"Phillips v. Randolph, 828 So. 2d 269, 278 (Ala. 2002). Additionally, a defendant cannot simply state that the plaintiff will not be prejudiced if the motion to set aside the default judgment is granted. Phillips, 828 So. 2d at 275."
Royal Ins. Co. of America v. Crowne Invs., Inc., 903 So. 2d 802, 811 (Ala. 2004).
Lack of Culpable Conduct on the Part of the Defaulting Party
The third Kirtland factor requires a circuit court to examine the conduct of the defaulting party. Concerning the third Kirtland factor, this Court has stated:
"To warrant a refusal to set aside a default judgment, the defaulting party's actions that resulted in the entry of the default judgment must constitute willful conduct or conduct committed in bad faith. Negligence alone is not sufficient. Bad faith or willfulness is identified by 'incessant and flagrant disrespect for court rules, deliberate and knowing disregard for judicial authority, or intentional nonresponsiveness.' Kirtland, 524 So. 2d at 608 (citing Agio Indus., Inc. v. Delta Oil Co., 485 So. 2d 340, 342 (Ala. Civ. App. 1986)). A trial court's finding with respect to the culpability of the defaulting party is subject to great deference. Jones v. Hydro–Wave of Alabama, Inc., 524 So. 2d 610, 616 (Ala. 1988)."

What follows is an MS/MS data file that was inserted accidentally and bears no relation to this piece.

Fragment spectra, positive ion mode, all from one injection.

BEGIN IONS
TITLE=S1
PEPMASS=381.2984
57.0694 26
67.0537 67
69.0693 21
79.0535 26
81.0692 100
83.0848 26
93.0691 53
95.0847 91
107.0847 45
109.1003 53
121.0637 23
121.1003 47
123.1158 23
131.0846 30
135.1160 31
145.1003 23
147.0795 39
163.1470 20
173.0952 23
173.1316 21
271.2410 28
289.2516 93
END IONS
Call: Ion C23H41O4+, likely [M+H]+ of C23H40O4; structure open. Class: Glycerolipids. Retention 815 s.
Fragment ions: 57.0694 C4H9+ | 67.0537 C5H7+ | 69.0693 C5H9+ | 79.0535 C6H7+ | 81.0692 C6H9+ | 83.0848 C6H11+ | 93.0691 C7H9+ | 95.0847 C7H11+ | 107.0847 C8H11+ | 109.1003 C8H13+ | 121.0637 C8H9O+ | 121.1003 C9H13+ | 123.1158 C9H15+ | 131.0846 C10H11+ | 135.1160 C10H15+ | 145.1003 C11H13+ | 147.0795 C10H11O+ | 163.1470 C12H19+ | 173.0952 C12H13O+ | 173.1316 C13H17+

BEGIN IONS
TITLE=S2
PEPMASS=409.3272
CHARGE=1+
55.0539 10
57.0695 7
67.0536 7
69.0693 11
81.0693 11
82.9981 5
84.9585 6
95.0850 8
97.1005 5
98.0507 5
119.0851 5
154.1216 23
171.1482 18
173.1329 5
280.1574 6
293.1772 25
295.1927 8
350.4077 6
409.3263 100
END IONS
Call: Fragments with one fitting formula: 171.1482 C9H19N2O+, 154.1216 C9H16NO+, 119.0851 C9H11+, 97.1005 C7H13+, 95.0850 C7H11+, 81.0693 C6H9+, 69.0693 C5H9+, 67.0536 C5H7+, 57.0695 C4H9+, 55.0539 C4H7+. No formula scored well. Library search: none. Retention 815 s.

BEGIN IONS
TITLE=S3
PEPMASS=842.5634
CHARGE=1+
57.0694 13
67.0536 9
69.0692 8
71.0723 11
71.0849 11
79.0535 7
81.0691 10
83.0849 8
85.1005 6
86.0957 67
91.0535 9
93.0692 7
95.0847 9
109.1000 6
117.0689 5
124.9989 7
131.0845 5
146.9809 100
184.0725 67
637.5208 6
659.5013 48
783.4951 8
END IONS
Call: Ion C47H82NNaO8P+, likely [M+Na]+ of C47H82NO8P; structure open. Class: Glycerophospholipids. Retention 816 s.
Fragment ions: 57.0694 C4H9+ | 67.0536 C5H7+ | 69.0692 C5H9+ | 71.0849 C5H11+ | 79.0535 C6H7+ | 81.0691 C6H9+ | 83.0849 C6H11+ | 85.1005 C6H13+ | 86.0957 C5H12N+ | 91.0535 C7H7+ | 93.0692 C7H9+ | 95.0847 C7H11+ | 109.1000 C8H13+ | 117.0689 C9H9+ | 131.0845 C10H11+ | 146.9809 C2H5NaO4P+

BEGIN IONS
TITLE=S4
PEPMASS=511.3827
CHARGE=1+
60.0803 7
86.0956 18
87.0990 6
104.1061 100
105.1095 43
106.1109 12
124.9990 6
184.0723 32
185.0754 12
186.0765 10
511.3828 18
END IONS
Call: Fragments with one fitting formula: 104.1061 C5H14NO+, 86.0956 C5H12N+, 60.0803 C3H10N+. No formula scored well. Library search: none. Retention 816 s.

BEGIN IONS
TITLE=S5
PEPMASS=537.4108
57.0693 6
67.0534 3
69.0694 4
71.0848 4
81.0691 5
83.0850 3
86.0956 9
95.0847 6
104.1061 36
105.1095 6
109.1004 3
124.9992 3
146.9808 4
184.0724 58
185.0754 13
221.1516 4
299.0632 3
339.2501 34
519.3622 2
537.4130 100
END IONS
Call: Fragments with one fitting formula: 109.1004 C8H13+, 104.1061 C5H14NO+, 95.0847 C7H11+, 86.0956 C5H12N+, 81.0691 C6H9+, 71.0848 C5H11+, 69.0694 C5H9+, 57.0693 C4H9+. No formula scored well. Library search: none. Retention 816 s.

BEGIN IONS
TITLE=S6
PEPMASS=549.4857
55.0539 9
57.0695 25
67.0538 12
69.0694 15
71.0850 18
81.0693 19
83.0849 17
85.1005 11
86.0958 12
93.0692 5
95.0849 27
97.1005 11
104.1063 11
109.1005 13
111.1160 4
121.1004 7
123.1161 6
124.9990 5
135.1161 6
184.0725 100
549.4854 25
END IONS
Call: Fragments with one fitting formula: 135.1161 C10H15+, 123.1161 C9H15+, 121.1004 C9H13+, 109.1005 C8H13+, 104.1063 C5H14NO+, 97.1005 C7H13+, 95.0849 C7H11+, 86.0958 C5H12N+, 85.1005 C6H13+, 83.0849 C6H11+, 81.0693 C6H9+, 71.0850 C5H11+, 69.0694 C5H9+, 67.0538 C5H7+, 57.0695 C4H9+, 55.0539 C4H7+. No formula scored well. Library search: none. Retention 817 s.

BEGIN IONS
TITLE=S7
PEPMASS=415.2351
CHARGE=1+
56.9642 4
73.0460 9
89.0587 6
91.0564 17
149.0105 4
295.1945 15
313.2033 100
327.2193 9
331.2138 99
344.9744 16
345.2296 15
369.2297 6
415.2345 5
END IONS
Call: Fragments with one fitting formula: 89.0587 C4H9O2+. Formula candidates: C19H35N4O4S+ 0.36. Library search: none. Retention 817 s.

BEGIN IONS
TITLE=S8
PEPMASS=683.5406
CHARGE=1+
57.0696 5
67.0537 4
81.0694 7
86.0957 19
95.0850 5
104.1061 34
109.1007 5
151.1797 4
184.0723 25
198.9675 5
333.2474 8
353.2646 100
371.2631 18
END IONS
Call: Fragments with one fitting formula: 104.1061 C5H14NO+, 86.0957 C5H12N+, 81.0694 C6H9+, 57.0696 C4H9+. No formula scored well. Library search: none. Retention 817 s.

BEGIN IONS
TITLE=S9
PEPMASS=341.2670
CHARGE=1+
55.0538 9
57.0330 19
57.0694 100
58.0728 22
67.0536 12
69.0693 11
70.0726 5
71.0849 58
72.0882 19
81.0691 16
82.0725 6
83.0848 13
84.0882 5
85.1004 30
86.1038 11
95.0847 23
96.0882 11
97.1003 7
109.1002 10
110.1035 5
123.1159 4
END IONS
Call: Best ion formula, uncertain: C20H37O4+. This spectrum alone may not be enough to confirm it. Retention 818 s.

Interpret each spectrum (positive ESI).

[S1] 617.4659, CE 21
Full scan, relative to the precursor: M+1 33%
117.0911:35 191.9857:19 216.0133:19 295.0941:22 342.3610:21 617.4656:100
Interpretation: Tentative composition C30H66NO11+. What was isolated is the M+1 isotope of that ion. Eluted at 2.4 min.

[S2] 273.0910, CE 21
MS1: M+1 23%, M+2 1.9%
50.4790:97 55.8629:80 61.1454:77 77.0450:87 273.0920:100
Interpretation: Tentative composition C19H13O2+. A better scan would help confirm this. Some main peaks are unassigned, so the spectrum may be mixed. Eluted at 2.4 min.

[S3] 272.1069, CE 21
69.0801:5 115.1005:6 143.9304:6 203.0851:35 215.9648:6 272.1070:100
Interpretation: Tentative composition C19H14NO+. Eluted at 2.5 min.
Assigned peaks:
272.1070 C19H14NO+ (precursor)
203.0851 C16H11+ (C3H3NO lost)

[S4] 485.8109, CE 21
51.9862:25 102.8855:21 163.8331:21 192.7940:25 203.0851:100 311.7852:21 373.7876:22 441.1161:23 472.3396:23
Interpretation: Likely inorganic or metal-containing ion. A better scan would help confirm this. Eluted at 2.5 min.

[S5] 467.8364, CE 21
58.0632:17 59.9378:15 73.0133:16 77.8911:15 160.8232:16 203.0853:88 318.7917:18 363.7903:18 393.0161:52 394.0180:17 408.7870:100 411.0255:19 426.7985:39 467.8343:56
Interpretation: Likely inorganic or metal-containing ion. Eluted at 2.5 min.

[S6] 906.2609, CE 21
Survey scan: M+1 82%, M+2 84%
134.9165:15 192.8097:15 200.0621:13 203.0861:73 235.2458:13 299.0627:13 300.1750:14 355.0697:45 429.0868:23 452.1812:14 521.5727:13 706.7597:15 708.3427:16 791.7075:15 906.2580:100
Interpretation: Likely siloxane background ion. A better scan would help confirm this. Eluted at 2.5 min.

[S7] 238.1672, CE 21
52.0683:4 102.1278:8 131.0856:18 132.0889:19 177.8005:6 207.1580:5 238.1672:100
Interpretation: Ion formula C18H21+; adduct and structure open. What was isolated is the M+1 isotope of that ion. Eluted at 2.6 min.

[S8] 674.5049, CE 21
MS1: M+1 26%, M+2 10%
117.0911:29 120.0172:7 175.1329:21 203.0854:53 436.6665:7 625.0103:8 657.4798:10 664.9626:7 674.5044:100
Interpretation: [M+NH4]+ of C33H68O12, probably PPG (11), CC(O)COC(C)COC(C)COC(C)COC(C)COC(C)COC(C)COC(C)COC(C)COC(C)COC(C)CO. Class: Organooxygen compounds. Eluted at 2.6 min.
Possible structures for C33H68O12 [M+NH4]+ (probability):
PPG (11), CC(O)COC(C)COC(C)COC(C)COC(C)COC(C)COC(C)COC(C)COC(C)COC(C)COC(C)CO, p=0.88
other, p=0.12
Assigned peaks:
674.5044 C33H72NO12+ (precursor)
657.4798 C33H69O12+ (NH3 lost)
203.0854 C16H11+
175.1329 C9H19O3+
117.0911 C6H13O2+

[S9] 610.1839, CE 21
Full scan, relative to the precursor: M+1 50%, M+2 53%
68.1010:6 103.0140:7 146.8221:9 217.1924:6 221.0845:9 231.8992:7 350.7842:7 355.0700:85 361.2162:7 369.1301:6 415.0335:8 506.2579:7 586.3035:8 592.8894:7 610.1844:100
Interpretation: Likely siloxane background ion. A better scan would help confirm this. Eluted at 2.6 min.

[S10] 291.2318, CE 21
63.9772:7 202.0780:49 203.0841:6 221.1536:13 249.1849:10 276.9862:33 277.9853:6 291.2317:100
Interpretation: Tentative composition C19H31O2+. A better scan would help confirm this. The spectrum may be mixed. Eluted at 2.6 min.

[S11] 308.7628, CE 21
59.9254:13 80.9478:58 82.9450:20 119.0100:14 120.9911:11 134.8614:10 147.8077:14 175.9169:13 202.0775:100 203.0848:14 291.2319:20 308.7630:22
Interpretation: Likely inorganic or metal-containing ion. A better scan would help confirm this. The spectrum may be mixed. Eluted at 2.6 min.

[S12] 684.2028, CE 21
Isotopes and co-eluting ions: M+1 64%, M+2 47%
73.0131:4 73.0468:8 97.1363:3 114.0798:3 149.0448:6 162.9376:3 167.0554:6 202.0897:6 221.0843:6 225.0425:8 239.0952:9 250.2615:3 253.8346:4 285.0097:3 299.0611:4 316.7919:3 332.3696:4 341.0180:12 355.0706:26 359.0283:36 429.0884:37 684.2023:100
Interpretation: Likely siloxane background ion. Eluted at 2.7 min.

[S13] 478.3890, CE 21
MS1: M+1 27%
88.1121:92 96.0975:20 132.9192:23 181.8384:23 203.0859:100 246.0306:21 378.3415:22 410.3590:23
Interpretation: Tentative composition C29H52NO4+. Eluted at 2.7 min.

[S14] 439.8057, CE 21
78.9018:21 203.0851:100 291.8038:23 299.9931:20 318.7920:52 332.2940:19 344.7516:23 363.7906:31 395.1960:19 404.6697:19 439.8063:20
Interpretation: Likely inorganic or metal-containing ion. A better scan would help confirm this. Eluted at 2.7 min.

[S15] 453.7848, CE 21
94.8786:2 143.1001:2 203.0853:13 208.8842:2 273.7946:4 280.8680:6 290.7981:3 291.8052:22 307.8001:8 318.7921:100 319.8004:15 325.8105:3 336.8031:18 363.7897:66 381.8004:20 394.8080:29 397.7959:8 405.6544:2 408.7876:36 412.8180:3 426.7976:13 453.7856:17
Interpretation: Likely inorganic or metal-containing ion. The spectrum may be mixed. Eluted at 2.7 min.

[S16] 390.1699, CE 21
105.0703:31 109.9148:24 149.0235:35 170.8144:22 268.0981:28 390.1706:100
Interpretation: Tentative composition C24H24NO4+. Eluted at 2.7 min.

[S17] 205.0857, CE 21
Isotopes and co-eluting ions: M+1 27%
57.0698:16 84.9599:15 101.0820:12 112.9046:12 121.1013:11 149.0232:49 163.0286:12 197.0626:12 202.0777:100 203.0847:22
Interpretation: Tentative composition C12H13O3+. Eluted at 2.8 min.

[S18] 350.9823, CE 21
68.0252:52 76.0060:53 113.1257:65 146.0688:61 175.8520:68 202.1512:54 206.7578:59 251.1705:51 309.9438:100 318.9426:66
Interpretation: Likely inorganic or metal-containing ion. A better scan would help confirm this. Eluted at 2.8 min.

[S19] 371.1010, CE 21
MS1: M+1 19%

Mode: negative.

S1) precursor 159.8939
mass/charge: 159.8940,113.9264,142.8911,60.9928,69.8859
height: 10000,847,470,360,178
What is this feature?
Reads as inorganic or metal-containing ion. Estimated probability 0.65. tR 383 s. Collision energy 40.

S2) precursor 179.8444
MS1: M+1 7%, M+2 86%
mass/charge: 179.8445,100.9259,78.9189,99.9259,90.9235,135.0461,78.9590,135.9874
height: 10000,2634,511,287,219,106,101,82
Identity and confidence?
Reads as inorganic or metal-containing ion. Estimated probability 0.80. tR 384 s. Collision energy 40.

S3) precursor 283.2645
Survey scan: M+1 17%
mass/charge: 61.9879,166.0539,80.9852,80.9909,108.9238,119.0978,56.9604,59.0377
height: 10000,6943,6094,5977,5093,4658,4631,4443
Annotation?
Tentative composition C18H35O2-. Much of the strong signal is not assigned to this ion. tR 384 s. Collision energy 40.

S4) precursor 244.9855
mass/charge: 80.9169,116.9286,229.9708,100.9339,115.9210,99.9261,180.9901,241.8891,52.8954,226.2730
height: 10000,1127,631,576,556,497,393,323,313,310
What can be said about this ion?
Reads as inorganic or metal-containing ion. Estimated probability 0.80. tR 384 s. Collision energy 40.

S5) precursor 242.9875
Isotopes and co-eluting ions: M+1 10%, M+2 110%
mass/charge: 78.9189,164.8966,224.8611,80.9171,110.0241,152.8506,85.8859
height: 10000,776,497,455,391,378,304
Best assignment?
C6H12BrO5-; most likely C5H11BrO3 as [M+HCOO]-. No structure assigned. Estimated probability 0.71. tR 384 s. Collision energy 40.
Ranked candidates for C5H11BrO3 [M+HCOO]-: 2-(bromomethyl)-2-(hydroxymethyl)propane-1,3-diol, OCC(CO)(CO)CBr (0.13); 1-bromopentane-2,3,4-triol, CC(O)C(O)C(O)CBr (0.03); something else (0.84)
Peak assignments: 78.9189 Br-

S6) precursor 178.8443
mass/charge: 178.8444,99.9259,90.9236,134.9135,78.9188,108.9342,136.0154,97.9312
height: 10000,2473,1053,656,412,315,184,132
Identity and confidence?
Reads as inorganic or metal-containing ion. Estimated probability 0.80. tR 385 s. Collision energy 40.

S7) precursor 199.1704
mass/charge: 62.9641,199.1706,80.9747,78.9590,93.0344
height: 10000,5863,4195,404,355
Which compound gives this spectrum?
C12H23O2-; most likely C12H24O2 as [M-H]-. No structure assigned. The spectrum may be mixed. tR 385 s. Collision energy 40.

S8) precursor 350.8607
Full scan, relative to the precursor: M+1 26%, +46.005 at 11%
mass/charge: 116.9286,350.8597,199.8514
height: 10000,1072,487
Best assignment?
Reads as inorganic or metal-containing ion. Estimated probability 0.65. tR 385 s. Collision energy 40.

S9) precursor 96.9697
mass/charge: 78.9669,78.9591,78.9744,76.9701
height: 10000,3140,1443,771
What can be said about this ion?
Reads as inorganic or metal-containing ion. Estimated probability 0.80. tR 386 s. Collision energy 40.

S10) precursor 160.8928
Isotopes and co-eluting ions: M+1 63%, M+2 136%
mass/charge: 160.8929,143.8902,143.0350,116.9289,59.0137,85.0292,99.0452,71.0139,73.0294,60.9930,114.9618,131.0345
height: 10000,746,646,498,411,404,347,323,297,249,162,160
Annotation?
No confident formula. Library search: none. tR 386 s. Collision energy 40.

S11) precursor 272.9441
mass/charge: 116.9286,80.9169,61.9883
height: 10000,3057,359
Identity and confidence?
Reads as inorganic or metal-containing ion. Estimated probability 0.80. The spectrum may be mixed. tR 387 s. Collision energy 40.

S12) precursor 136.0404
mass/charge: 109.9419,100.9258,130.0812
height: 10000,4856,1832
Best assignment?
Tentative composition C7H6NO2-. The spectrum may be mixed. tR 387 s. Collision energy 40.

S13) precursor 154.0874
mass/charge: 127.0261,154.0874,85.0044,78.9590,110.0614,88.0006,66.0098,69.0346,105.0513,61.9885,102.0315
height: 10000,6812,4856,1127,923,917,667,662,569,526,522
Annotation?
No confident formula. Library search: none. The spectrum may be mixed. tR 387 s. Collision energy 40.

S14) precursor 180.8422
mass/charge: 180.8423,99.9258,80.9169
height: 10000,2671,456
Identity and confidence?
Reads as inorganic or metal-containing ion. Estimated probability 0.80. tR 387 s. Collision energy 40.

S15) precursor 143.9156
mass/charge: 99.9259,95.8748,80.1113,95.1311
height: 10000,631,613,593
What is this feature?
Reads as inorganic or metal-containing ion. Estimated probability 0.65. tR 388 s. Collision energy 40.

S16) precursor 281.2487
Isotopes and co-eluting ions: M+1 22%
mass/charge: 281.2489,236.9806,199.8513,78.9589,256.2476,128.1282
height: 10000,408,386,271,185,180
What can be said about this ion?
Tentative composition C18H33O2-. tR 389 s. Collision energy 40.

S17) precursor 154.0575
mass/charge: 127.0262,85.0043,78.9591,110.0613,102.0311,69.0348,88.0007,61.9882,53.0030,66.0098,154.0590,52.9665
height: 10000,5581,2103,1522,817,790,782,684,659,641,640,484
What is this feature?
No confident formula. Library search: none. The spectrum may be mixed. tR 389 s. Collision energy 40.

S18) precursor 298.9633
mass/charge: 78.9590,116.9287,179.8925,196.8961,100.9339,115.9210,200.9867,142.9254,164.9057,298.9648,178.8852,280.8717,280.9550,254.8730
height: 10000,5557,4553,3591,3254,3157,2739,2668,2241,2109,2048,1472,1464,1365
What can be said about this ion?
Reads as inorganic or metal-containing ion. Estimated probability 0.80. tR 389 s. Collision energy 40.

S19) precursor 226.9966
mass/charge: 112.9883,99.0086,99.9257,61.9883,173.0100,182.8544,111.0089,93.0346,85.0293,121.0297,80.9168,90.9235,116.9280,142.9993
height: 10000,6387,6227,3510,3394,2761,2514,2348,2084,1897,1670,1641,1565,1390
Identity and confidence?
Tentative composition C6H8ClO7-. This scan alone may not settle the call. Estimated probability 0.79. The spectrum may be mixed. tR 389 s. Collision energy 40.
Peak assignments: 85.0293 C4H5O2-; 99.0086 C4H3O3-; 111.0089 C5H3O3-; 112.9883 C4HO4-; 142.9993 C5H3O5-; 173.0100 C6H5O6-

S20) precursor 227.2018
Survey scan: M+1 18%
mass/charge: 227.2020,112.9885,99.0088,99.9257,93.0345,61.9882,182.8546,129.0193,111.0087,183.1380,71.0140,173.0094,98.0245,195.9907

Zeller v. Bailey, 950 So. 2d 1149, 1154 (Ala. 2006).
Finding that the defendant introduced evidence satisfying each of the three Kirtland factors, the Court holds the Elmore Circuit Court exceeded its discretion in refusing to set aside the default judgment such that reversal of that order was required.